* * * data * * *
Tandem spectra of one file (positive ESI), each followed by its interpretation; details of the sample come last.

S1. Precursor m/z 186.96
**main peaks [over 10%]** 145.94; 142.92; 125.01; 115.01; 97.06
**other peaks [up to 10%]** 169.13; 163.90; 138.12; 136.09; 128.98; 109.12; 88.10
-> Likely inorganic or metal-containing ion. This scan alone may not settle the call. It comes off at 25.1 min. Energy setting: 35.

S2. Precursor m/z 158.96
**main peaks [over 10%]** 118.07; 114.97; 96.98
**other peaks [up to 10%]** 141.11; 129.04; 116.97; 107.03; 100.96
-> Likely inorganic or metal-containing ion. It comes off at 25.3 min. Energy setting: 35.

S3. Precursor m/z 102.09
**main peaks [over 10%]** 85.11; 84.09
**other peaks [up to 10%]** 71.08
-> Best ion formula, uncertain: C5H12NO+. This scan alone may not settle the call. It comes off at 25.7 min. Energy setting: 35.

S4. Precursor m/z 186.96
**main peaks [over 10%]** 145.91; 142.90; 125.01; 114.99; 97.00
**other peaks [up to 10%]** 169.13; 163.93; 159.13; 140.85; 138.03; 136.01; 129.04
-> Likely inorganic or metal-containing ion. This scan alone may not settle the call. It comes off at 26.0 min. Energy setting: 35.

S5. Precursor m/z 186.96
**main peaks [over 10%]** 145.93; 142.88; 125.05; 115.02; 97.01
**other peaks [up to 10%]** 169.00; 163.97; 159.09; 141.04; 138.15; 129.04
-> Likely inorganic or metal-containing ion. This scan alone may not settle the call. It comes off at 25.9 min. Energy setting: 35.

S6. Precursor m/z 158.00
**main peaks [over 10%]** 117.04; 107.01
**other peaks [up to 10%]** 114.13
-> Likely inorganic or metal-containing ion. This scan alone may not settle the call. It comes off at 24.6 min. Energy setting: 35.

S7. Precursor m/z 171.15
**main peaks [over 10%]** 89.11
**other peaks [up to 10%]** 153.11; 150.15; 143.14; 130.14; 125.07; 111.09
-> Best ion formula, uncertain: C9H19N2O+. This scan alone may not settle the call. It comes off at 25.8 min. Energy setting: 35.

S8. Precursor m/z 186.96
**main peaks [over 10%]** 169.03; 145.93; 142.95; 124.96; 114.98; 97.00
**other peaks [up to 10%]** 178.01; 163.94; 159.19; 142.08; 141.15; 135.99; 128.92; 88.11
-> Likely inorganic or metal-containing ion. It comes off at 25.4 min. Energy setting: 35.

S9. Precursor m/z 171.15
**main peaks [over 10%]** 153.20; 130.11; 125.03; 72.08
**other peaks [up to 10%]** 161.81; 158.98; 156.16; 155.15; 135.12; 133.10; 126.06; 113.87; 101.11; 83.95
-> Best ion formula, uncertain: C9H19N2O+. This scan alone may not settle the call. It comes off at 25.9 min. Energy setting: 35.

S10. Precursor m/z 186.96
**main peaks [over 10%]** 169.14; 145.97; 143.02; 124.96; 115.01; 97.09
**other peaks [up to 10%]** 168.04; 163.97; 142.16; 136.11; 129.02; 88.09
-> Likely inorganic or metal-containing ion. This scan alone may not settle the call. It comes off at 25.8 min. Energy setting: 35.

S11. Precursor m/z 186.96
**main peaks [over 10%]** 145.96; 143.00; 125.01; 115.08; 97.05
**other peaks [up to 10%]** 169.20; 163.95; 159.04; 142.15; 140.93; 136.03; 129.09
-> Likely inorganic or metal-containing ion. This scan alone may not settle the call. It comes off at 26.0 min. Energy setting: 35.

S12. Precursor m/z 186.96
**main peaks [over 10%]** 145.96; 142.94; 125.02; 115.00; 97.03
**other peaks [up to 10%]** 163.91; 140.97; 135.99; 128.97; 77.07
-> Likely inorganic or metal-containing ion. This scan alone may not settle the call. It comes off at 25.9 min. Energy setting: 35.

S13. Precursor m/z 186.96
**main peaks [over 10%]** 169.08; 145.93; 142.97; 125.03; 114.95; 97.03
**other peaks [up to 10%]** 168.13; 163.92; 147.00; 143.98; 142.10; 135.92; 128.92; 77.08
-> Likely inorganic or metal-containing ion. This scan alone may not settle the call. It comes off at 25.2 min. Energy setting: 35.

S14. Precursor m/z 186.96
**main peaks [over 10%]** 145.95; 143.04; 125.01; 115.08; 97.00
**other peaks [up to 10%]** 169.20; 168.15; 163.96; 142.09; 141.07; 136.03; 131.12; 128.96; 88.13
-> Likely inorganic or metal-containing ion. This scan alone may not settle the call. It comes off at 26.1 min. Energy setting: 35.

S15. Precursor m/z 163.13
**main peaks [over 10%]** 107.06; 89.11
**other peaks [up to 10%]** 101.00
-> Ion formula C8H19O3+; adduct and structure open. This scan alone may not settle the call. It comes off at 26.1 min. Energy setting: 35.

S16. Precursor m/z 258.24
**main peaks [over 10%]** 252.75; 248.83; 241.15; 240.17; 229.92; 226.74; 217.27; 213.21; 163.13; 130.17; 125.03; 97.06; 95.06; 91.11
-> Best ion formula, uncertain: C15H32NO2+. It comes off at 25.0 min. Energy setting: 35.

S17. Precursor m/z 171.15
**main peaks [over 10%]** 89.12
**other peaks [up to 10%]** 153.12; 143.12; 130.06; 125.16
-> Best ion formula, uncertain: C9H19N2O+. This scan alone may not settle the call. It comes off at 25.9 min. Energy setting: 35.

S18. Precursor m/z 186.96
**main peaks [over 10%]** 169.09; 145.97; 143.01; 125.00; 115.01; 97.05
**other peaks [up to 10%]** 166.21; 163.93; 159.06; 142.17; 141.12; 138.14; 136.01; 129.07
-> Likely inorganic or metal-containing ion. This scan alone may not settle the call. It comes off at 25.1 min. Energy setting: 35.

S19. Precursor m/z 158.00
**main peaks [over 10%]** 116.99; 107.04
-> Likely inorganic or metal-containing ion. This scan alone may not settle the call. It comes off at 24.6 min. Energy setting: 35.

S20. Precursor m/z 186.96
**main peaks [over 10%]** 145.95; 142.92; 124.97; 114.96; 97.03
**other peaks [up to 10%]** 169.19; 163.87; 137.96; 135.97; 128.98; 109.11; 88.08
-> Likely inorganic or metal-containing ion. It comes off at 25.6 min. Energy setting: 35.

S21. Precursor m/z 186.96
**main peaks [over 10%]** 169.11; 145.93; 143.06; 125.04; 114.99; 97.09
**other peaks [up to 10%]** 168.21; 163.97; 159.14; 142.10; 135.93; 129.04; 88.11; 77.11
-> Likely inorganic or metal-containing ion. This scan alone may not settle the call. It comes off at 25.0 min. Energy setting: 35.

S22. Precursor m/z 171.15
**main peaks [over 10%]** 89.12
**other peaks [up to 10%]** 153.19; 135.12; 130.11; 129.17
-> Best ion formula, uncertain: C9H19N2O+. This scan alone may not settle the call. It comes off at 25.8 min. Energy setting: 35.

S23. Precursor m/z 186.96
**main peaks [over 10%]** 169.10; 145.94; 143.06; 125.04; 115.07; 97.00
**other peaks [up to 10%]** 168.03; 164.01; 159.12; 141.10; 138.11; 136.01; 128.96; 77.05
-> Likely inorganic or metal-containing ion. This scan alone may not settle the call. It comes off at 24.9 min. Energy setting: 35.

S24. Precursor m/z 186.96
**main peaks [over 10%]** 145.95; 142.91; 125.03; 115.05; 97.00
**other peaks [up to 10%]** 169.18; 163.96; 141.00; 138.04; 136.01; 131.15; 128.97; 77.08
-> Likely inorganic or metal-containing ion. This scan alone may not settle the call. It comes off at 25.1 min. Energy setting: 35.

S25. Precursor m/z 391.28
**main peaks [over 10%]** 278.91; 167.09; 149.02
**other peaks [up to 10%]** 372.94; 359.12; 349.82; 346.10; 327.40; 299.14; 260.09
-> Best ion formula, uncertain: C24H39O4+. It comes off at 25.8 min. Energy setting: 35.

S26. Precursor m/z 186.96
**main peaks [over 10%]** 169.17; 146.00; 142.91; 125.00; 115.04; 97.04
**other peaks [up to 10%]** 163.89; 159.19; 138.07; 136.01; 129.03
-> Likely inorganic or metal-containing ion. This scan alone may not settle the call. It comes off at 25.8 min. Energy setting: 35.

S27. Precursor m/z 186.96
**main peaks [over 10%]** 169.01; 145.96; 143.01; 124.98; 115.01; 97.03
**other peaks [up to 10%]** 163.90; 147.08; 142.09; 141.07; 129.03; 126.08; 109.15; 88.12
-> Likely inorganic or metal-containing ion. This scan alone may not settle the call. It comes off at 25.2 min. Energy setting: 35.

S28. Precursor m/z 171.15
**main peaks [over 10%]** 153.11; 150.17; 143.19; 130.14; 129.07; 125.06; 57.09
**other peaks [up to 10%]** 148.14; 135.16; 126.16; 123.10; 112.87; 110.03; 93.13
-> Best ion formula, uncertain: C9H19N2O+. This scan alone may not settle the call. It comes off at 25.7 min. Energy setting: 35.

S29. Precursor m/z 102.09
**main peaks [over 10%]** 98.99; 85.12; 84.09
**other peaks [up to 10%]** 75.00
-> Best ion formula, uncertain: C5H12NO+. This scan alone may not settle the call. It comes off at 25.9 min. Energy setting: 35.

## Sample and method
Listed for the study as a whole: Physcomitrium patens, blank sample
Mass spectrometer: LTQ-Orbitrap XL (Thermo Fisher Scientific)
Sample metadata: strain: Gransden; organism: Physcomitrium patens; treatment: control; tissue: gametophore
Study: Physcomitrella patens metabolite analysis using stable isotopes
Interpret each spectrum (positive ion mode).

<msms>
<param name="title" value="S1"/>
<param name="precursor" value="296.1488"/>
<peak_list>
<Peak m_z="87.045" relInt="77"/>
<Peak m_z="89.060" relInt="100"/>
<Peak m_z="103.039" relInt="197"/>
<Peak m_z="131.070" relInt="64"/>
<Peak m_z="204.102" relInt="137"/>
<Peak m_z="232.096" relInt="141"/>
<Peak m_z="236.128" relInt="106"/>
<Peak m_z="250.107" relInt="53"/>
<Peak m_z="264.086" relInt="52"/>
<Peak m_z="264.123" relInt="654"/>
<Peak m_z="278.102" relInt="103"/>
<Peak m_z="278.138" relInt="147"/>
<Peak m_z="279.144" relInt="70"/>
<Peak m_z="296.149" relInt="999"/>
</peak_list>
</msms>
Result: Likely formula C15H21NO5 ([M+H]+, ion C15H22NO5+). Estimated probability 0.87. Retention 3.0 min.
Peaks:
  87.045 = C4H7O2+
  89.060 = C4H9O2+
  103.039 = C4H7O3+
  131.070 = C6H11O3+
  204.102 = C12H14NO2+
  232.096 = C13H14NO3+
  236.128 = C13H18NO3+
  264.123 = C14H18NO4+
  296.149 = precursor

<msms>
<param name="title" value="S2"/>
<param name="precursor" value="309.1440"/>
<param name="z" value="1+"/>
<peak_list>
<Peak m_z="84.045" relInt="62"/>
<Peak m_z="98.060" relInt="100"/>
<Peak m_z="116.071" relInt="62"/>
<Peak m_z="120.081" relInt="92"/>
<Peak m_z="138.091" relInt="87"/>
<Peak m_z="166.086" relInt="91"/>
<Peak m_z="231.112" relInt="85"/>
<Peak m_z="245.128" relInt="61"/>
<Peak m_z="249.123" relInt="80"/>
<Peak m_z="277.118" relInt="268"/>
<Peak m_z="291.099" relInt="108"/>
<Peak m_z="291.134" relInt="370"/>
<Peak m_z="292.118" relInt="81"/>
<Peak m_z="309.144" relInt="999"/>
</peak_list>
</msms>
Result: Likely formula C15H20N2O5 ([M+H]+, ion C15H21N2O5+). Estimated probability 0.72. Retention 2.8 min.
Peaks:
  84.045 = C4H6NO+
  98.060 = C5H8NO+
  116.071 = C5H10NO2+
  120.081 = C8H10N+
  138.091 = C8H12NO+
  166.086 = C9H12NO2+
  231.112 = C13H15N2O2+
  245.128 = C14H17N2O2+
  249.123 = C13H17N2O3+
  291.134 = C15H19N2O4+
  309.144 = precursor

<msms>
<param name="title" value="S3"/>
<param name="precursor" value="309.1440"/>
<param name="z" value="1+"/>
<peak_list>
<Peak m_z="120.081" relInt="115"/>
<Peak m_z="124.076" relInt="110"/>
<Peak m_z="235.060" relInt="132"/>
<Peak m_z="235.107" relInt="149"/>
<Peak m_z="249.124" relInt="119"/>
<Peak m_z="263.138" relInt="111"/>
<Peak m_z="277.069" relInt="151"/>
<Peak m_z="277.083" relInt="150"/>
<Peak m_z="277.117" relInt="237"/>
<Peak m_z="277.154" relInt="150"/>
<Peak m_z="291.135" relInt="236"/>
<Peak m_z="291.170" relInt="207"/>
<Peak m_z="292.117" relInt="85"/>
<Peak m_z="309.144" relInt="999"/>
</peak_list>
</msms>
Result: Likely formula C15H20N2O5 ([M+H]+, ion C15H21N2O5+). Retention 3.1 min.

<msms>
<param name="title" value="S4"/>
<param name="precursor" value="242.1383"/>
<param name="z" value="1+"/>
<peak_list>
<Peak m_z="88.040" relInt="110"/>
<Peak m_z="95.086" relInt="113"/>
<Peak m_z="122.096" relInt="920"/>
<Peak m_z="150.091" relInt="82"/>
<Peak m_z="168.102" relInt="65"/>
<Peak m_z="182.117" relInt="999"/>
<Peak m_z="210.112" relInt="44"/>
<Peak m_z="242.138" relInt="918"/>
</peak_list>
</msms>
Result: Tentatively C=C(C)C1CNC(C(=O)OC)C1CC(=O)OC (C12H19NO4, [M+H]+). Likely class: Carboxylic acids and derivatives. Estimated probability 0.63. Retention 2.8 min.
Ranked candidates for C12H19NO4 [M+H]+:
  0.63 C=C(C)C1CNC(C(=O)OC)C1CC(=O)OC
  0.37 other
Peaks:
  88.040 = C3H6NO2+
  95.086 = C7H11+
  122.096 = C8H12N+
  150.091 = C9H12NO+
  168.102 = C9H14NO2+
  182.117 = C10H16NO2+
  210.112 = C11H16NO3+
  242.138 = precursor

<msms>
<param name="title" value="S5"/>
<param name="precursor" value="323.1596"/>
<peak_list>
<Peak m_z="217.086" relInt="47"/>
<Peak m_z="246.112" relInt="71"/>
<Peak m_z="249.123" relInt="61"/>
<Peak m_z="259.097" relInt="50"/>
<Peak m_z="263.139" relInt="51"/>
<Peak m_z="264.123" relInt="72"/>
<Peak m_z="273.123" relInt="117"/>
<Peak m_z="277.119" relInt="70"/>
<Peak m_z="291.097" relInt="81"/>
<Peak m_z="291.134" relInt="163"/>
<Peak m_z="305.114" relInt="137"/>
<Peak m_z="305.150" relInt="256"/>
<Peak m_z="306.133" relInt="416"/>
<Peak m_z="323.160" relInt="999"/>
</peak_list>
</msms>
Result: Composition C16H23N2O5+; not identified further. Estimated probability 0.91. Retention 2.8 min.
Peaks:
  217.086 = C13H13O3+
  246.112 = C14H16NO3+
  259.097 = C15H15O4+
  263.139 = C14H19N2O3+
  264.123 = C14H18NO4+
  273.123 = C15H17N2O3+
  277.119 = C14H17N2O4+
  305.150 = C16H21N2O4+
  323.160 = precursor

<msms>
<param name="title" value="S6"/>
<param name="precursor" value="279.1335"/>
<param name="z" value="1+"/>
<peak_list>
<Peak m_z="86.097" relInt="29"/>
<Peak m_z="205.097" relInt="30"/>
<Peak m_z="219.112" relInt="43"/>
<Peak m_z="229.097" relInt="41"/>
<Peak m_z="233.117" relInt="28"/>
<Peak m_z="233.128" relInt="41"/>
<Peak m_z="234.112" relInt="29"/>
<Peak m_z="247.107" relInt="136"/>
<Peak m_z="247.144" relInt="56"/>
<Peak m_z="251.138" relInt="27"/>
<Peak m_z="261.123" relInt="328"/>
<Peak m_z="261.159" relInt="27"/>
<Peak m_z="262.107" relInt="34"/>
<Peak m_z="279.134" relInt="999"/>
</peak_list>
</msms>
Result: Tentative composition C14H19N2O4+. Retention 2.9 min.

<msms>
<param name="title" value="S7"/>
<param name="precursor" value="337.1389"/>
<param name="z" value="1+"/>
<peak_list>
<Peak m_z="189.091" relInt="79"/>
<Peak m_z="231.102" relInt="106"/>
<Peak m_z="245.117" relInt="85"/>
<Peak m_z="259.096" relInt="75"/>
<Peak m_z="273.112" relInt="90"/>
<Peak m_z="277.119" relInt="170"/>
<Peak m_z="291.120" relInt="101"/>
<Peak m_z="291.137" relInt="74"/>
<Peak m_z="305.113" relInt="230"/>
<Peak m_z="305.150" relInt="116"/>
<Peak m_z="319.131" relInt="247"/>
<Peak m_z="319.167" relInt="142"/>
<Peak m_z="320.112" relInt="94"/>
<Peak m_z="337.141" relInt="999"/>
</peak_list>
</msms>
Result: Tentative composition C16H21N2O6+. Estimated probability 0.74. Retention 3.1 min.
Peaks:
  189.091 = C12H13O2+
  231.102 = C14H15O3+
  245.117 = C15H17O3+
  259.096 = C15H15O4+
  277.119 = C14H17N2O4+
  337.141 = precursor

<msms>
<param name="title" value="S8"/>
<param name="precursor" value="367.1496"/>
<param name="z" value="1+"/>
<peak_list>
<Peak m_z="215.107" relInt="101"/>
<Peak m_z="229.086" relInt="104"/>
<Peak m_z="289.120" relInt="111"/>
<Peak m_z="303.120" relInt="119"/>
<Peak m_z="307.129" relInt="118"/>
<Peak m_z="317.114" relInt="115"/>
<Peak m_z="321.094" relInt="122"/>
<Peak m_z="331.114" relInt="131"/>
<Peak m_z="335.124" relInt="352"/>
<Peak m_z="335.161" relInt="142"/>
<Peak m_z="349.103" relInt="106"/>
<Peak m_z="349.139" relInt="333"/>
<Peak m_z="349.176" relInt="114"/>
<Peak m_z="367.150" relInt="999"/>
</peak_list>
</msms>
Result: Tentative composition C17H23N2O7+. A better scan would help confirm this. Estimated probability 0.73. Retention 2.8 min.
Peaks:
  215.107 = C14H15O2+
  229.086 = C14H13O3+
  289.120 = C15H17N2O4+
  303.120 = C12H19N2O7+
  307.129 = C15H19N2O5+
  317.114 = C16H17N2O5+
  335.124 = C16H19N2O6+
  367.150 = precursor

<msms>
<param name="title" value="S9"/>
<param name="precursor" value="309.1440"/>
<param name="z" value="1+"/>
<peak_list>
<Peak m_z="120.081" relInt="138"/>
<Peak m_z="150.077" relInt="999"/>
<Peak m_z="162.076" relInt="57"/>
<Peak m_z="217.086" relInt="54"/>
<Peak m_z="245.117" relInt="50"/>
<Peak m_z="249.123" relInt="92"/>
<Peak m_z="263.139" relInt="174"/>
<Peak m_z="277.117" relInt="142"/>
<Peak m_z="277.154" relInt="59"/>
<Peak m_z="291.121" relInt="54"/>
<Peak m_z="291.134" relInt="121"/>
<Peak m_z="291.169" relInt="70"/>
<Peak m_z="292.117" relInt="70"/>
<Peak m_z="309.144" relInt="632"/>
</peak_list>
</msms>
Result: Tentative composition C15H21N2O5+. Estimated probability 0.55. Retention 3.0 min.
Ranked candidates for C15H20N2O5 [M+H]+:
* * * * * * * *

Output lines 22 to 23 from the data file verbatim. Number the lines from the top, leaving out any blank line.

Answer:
S6. Precursor m/z 158.00
**main peaks [over 10%]** 117.04; 107.01